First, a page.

defendants St. Francois County and V. Kenneth Rohrer , defendant Honorable
- 37 -
Shawn Ragan McCarver , defendant Edward Pultz , and defendant Brice
Sechrest  are GRANTED.
IT IS FURTHER ORDERED that the joint motion to dismiss filed by
defendants Farmington Missouri Hospital Company, Dr. Ahmed Ardekani, MSW
Nikki Rotter, Americare at Maplebrook Assisted Living, Edward Pultz, and Brice
Sechrest  is GRANTED in part and DENIED in part. To the extent these
defendants move the Court to take judicial notice of the state court proceedings, the
motion is GRANTED.
IT IS FURTHER ORDERED that Counts 1 and 2 of plaintiff’s complaint
are dismissed with prejudice under Fed. R. Civ. P. 12(b)(6) for failure to state a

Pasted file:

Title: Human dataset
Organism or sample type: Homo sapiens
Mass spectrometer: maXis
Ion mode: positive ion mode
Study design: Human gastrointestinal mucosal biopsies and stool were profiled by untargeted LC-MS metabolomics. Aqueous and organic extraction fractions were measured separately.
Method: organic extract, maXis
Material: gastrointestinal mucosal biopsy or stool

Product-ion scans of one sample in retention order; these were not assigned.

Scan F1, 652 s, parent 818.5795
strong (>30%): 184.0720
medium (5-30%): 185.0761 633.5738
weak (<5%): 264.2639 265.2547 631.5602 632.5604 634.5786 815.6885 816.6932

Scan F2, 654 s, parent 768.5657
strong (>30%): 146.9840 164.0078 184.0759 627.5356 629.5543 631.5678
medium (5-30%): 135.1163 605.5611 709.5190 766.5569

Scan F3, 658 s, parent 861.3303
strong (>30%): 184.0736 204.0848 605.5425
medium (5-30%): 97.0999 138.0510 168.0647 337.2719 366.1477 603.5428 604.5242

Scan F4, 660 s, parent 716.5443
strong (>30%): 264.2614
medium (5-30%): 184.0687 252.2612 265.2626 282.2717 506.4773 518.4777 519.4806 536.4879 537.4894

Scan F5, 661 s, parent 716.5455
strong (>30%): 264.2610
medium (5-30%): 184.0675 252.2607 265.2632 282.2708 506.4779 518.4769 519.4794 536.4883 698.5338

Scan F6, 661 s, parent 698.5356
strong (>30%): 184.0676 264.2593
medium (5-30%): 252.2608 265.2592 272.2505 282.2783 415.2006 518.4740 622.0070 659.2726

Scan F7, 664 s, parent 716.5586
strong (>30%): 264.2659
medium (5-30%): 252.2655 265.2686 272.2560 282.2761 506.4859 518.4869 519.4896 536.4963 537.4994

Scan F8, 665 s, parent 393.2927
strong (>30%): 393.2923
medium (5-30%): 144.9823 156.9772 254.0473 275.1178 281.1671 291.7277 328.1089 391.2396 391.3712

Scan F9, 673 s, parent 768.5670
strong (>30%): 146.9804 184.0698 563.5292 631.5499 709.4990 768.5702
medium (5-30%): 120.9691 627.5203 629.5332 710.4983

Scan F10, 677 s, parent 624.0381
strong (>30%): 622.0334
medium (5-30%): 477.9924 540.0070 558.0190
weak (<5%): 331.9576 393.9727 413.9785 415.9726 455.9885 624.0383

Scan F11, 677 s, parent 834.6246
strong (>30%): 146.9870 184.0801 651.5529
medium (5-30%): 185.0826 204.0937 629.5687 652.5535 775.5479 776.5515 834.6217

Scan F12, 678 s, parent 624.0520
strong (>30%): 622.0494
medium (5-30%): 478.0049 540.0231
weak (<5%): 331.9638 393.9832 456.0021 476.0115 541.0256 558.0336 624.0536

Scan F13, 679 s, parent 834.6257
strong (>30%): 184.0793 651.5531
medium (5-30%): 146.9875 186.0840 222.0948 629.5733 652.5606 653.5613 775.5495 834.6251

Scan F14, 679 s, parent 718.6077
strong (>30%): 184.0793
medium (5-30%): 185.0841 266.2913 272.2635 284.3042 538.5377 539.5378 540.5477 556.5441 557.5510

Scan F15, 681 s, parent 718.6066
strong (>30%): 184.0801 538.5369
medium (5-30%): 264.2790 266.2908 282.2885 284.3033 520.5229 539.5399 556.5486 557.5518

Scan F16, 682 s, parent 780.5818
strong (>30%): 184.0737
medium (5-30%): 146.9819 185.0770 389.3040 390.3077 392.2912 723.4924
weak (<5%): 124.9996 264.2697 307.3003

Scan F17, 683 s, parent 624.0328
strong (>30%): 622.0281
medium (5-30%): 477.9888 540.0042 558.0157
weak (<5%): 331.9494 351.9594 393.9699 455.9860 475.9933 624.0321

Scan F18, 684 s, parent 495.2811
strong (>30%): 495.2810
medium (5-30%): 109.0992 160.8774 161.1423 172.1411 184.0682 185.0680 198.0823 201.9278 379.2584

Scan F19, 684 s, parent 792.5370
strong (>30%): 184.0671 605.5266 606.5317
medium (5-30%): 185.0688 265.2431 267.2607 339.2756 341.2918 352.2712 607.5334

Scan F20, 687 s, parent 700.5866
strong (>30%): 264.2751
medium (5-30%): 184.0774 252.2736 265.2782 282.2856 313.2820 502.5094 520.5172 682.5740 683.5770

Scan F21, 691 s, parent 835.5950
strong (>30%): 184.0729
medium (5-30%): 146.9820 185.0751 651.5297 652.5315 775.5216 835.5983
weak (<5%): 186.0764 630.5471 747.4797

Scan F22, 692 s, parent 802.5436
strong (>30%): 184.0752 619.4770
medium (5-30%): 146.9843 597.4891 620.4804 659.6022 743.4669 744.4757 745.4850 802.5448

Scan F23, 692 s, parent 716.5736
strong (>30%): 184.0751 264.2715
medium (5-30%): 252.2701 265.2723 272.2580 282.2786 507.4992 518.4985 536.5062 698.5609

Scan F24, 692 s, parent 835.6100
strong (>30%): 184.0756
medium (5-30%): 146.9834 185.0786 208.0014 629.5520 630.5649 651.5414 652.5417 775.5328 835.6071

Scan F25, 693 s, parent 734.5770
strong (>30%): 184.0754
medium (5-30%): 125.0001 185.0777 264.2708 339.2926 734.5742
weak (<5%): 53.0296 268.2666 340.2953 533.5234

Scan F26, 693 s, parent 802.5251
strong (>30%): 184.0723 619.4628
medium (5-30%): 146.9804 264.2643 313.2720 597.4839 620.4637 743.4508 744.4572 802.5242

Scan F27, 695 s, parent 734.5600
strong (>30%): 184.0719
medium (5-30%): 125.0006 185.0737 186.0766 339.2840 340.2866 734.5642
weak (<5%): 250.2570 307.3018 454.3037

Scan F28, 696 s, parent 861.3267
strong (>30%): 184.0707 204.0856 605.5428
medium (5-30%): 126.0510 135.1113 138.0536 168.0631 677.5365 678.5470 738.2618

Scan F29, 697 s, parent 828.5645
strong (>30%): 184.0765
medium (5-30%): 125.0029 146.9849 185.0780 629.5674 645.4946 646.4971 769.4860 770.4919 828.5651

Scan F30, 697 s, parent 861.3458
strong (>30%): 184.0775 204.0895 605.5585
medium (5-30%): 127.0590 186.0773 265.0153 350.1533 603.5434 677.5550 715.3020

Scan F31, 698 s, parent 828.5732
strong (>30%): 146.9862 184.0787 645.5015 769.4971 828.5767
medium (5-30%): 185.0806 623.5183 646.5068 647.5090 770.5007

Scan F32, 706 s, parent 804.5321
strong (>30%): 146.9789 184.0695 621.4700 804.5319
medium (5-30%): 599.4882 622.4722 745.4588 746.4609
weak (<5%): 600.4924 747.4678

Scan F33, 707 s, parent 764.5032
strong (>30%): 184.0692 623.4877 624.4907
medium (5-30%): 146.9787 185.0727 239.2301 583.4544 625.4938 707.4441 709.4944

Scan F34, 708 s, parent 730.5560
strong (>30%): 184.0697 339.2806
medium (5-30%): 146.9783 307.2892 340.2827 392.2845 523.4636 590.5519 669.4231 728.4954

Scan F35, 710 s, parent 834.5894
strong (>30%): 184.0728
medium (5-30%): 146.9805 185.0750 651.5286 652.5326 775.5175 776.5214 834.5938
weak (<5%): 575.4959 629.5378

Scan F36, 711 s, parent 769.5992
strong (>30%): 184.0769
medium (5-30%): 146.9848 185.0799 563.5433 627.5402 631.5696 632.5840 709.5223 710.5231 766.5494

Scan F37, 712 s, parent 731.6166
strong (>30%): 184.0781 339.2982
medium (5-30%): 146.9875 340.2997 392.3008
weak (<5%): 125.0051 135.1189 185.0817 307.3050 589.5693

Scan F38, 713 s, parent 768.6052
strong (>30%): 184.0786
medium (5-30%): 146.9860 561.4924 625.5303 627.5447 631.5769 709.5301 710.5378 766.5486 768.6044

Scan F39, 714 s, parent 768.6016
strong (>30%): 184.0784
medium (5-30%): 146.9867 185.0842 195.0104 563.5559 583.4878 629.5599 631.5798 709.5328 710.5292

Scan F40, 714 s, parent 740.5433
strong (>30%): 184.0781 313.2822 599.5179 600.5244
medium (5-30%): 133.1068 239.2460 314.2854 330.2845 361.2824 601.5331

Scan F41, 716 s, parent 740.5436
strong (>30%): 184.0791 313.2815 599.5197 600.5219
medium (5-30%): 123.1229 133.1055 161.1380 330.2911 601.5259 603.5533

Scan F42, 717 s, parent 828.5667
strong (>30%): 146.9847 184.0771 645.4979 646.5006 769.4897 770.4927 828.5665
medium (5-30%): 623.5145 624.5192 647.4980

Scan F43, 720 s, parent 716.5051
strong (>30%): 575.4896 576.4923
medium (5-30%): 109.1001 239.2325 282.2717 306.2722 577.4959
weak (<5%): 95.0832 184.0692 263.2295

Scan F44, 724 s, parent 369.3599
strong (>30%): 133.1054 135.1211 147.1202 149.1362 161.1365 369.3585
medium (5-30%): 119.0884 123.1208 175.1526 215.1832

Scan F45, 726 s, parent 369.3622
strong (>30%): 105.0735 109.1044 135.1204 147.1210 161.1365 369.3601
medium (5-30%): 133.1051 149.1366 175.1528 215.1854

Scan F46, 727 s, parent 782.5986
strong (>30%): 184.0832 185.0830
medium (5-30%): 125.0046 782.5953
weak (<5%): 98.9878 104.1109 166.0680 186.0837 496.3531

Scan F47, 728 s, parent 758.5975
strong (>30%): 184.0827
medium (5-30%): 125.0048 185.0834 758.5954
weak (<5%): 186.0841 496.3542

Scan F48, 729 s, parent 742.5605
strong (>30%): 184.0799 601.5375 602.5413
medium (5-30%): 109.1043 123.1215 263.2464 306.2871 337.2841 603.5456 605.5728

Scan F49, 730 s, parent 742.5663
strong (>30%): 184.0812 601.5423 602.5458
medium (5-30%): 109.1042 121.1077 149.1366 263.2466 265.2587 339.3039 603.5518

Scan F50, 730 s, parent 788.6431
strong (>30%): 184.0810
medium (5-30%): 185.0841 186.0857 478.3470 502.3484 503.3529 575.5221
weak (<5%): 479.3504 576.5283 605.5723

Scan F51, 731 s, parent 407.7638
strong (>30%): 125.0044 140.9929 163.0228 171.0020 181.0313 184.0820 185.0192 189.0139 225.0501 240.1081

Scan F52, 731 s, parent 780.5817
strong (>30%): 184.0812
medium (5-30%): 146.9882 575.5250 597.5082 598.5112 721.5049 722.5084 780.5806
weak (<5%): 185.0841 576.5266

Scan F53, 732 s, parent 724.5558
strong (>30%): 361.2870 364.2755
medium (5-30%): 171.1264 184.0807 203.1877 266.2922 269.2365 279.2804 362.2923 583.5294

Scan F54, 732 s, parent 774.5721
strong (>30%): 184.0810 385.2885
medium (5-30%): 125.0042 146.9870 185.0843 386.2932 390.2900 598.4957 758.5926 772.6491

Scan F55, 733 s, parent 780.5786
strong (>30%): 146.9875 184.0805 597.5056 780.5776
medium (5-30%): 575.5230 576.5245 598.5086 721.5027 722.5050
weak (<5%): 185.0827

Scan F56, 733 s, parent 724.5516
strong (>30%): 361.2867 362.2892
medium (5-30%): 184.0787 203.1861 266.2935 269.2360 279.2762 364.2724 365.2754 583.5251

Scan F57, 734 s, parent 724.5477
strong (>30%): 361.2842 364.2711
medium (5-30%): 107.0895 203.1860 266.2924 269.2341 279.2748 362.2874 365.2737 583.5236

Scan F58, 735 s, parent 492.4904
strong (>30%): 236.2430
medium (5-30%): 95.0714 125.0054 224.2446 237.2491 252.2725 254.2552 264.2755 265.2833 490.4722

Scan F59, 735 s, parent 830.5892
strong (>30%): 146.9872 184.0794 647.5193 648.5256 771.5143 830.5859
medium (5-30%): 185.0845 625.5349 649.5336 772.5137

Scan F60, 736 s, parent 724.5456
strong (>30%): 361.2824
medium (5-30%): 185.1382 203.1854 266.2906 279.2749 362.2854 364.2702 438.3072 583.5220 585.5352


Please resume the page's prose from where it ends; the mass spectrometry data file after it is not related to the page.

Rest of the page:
IT IS FURTHER ORDERED that Count 7 of the complaint is dismissed
without prejudice under Fed. R. Civ. P. 12(b)(1) for lack of subject-matter
IT IS FURTHER ORDERED that defendants St. Francois County, V.
Kenneth Rohrer, Honorable Shawn Ragan McCarver, Edward Pultz, and Brice
Sechrest are dismissed from this cause of action.
IT IS FURTHER ORDERED that Counts 3, 4, 5, and 6 of plaintiff’s
complaint shall proceed against Farmington Missouri Hospital Company, Dr.
Ahmed Ardekani, MSW Nikki Rotter, and Americare at Maplebrook Assisted
- 38 -
This case will be set for a Rule 16 scheduling conference by separate Order,
and the remaining defendants are reminded of their obligation to answer the
complaint within the time set by the rules.
CATHERINE D. PERRY
UNITED STATES DISTRICT JUDGE
Dated this 7th day of March, 2016.